On Saturday 8th March, Windows XP users will start to see this message appearing on their computers.
Windows XP End of Support is on April 8th, 2014. Click Here to learn more.[ ] Don't show this message again.
As Microsoft's Brandon LeBlanc explains in a blog post, Microsoft customers using the Home or Professional editions of Windows XP will start to receive the notification on their desktop this weekend, via Windows Update.
If you click on the link on the notification you should be taken to Microsoft's Windows XP End of Support website, which either encourages you to update to Windows 8.1 or... umm.. buy a new PC.
To make the upgrading process slightly less painful, Microsoft has announced that it has partnered with Laplink to provide XP users with a free data migration tool called PCmover Express, which can copy your files and settings to a new device.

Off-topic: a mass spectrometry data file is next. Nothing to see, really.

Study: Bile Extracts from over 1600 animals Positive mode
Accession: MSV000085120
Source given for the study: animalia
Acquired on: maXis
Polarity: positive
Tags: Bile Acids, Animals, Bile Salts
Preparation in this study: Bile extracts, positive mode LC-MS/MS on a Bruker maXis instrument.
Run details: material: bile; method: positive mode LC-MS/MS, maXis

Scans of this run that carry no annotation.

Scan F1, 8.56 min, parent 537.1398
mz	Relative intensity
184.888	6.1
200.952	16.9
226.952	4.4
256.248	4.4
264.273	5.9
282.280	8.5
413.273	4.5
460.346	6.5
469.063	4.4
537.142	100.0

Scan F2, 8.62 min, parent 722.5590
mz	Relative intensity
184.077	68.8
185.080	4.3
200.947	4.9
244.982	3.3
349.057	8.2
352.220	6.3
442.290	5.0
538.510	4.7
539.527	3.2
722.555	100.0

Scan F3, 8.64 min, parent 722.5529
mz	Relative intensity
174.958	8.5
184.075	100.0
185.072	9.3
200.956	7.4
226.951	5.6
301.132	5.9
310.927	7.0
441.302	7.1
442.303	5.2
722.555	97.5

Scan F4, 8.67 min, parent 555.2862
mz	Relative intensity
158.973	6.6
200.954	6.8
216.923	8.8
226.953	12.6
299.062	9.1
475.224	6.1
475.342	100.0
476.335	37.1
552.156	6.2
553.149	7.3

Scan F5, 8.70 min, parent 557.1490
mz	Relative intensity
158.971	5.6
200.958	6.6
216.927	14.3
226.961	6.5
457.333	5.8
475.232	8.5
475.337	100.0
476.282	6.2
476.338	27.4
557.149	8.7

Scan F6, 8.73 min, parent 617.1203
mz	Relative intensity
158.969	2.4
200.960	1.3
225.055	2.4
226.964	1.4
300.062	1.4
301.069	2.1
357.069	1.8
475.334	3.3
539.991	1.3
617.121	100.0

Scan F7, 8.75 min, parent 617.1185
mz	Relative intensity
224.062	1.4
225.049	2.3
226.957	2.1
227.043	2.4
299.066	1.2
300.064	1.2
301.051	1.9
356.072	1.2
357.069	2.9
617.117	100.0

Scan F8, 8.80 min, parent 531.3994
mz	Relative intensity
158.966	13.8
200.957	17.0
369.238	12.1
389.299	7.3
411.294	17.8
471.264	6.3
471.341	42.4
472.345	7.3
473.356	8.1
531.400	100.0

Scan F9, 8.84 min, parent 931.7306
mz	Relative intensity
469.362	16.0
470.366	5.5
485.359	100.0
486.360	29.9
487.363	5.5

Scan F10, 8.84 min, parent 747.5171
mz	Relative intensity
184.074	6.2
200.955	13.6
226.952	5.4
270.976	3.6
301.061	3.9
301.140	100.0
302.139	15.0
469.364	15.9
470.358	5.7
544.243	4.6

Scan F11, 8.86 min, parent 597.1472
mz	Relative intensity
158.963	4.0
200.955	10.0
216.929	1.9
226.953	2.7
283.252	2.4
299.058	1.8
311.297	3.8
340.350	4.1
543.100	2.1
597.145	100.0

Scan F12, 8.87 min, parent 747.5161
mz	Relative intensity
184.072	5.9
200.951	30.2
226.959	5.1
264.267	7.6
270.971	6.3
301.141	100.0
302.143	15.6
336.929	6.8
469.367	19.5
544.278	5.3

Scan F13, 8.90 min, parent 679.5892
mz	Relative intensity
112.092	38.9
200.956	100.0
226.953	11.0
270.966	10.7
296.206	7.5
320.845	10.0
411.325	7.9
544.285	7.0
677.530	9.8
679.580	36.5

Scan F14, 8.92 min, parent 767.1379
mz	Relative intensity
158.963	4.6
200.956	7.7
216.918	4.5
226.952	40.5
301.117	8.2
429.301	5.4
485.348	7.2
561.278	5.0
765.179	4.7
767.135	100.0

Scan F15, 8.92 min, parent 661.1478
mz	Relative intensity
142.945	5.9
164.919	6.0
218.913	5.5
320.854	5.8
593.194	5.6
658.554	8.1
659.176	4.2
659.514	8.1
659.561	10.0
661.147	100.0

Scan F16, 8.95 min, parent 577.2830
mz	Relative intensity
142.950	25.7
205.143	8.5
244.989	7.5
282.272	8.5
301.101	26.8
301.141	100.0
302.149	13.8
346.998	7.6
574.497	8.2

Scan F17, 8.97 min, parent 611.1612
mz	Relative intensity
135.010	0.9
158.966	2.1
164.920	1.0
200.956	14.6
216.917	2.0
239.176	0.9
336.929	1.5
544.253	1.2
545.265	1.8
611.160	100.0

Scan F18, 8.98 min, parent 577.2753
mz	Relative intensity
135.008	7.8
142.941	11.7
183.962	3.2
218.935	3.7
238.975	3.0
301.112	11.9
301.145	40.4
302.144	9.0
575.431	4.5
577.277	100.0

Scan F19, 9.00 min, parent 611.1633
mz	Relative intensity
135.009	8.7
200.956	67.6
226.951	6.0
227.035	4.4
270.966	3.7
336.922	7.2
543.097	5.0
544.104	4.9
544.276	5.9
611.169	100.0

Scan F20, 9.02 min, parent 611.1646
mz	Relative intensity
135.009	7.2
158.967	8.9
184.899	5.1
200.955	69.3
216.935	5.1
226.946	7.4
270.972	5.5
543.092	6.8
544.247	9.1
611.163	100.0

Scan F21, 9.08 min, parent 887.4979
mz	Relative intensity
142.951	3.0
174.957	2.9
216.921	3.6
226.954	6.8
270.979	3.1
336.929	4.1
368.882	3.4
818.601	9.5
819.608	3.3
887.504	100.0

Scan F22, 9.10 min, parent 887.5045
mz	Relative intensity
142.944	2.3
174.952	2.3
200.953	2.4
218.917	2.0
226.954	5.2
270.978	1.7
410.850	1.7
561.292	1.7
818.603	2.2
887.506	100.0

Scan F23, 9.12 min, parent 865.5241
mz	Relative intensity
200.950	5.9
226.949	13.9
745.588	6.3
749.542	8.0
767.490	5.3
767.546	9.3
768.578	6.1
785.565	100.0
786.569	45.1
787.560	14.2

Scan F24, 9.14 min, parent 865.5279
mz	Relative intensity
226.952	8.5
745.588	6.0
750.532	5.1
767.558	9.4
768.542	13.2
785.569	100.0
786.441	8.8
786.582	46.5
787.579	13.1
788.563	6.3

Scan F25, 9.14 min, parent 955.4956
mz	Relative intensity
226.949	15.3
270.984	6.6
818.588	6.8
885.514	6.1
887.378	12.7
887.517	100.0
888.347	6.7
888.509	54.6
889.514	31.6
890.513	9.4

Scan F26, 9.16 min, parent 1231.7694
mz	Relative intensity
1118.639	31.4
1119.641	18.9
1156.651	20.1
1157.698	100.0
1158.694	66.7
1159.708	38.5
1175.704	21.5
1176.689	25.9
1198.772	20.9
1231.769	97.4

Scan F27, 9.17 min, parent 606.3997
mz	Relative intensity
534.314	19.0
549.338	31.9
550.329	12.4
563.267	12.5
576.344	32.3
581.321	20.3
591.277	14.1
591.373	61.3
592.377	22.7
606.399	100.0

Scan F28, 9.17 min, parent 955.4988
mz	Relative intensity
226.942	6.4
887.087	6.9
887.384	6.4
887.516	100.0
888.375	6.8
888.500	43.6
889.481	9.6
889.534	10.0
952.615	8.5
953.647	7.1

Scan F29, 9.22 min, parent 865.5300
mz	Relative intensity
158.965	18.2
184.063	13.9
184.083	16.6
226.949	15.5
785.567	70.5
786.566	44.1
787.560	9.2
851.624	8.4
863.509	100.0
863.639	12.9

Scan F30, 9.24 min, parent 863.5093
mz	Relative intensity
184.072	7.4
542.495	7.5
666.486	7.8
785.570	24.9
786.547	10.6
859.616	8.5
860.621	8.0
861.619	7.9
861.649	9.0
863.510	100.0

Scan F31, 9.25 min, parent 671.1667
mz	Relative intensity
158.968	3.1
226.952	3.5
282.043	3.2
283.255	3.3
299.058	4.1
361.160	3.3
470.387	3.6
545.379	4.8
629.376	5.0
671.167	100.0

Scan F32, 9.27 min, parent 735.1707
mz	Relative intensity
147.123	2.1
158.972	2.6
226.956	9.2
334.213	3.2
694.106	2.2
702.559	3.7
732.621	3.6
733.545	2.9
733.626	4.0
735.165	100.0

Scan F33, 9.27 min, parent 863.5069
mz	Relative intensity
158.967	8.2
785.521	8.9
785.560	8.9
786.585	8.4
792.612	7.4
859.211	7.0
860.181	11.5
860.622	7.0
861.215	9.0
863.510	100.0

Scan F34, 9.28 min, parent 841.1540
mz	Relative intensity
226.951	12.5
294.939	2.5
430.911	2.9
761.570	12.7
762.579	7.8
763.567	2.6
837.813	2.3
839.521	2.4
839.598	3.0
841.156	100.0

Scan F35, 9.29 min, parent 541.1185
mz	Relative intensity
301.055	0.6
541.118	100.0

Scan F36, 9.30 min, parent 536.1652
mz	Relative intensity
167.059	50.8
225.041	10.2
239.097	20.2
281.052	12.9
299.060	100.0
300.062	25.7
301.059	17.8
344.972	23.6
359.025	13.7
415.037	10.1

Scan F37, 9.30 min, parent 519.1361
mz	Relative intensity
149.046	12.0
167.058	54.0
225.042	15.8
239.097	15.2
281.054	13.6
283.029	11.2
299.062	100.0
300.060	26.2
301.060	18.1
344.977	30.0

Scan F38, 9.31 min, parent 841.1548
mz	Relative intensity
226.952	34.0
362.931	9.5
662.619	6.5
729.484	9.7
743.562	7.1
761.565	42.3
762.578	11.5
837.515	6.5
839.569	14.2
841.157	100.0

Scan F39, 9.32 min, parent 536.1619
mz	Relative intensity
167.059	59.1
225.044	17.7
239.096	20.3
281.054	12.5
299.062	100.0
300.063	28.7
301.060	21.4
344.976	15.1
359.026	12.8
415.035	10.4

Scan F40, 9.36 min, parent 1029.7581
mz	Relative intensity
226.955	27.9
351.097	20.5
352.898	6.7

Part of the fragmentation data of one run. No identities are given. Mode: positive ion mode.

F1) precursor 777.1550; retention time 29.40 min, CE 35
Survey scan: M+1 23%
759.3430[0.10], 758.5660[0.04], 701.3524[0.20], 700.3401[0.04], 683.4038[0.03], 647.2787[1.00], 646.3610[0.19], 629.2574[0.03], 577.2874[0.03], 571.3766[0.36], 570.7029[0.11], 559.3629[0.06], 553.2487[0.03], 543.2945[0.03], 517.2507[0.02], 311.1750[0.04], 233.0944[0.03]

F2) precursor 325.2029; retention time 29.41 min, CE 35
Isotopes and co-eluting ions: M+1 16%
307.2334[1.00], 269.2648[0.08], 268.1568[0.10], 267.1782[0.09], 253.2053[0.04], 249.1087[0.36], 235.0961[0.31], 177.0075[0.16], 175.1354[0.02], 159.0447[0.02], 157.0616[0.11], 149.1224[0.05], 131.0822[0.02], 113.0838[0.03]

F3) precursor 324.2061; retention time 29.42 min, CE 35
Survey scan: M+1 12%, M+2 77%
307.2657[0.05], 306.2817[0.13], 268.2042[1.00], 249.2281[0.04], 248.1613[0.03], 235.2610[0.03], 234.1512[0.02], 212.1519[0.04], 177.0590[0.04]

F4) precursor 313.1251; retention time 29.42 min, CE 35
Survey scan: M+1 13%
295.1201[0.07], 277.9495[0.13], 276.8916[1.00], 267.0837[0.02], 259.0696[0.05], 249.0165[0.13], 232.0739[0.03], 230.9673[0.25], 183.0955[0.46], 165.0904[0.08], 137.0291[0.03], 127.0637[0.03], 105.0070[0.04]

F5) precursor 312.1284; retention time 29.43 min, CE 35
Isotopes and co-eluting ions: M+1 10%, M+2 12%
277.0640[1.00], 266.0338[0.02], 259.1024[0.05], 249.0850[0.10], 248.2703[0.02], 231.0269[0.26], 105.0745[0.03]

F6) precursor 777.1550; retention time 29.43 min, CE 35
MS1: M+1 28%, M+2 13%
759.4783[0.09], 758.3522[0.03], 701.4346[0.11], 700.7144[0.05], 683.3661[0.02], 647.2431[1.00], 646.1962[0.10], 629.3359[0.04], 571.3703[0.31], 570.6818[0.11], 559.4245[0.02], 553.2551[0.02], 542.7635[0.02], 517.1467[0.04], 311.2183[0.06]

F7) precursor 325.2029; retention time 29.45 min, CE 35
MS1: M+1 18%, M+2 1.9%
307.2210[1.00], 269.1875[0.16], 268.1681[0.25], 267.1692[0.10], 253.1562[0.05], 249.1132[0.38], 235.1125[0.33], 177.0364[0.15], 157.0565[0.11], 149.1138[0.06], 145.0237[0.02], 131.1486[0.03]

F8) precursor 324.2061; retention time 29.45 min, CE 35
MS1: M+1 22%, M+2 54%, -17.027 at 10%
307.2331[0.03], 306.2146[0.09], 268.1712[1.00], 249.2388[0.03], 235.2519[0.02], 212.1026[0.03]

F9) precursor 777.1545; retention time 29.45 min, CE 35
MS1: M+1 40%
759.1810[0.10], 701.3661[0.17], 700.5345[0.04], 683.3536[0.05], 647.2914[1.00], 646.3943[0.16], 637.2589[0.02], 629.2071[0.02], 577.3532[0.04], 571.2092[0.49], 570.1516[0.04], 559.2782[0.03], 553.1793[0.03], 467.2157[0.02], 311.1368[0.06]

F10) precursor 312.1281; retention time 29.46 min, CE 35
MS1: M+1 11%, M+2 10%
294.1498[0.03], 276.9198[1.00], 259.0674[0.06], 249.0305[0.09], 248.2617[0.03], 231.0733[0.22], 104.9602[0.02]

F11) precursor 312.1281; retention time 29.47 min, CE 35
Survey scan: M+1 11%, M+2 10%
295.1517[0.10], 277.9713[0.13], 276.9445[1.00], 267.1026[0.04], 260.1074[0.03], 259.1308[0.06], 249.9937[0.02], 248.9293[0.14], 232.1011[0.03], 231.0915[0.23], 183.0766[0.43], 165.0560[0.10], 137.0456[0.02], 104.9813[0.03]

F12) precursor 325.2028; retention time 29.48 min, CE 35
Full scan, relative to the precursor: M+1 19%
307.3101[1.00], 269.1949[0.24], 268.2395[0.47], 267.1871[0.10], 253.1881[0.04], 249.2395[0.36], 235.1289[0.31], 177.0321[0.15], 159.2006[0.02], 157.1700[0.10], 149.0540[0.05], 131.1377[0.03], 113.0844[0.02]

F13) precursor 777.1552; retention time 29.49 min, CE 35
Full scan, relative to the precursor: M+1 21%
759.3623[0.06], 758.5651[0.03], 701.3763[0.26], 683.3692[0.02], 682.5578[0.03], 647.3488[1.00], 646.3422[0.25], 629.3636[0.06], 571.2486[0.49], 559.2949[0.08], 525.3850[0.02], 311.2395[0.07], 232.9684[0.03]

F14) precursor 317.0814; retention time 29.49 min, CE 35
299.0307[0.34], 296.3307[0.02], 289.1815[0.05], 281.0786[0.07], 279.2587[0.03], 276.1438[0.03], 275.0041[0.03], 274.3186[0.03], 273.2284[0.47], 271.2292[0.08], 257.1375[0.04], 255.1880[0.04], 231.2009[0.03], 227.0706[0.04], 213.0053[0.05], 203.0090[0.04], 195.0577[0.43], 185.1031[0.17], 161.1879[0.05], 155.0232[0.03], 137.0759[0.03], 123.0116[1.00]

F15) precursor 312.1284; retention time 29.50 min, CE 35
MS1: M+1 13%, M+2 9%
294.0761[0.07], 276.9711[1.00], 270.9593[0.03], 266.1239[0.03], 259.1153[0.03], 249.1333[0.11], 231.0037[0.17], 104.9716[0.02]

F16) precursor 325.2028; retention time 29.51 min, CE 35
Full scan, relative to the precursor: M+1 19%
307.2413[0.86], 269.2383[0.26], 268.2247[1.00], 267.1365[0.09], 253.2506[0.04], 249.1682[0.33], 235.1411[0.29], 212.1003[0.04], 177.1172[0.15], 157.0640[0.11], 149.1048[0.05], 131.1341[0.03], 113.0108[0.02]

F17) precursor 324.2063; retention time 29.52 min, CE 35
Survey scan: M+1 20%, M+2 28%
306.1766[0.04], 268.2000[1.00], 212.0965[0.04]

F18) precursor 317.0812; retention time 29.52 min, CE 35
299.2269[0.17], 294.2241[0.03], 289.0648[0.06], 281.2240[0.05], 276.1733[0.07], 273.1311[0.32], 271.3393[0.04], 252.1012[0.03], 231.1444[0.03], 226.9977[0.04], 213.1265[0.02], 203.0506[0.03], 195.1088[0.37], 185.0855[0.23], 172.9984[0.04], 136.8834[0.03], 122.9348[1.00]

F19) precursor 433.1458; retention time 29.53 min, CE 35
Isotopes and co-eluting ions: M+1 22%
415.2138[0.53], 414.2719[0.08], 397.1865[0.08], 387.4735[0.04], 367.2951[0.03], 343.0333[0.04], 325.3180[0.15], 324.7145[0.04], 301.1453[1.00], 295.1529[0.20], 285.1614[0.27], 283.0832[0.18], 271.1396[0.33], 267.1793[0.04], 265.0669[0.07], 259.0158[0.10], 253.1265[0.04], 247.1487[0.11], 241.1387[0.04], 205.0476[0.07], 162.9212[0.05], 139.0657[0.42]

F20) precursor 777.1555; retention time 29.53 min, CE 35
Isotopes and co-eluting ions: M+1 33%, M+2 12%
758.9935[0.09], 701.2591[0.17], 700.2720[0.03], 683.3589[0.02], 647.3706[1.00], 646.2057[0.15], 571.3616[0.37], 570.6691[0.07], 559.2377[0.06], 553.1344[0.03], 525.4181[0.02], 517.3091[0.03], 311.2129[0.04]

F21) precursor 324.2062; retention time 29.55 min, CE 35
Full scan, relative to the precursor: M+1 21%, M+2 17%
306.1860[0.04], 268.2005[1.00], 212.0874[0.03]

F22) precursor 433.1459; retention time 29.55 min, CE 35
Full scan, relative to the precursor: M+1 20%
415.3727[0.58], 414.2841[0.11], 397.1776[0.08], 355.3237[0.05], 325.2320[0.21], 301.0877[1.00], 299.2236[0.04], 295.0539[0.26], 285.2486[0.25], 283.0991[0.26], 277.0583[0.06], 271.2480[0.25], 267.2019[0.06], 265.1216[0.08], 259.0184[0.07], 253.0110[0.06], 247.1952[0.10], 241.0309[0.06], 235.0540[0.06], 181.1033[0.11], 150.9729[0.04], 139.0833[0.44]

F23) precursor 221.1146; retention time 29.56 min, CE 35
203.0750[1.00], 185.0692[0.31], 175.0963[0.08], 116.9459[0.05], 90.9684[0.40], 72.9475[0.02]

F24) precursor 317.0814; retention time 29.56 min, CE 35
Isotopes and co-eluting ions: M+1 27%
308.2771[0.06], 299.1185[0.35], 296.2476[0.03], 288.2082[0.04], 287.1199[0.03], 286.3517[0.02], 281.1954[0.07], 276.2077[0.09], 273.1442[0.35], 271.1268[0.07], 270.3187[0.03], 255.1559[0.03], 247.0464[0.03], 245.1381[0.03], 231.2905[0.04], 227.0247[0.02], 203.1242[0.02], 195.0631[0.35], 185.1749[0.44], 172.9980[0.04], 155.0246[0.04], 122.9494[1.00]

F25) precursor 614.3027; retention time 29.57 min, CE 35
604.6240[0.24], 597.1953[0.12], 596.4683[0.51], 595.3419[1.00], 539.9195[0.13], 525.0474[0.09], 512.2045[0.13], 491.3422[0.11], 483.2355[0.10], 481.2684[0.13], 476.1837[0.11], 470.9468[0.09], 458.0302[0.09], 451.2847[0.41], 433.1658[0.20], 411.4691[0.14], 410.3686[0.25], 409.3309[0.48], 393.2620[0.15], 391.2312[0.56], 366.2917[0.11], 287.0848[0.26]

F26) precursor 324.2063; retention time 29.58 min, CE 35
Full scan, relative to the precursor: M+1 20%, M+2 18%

I guess that's better than nothing, but it's not going to be enough to please everyone. I notice, for instance, that many organisations are already asking Microsoft if they will be able to *stop* the notification message from appearing on its users desktops, as they are worried that it will increase their tech support workload after this weekend.
Meanwhile, let's take a look at that notification message from Microsoft again.
Does it strike anyone else that the whole "Click Here" thing looks remarkably phishy?
It's easy to imagine how many users might react to the sudden appearance of the pop-up with suspicion, or (if I want to be really pessimistic) that some online criminals might even mimic the look-and-feel of Microsoft's warning to dupe unsuspecting users into clicking on a link which might lead to an online scam.
Let's hope that doesn't happen, and that computer users update their systems as quickly as possible - and that the number of computers still running Windows XP after April 8th is kept to a minimum.
After all, that's pretty important for all of us who want to see a safer internet, seeing as there won't be any more critical security patches released for the ageing platform from Microsoft in little over a month's time.
Hat-tip: Mike McSharry.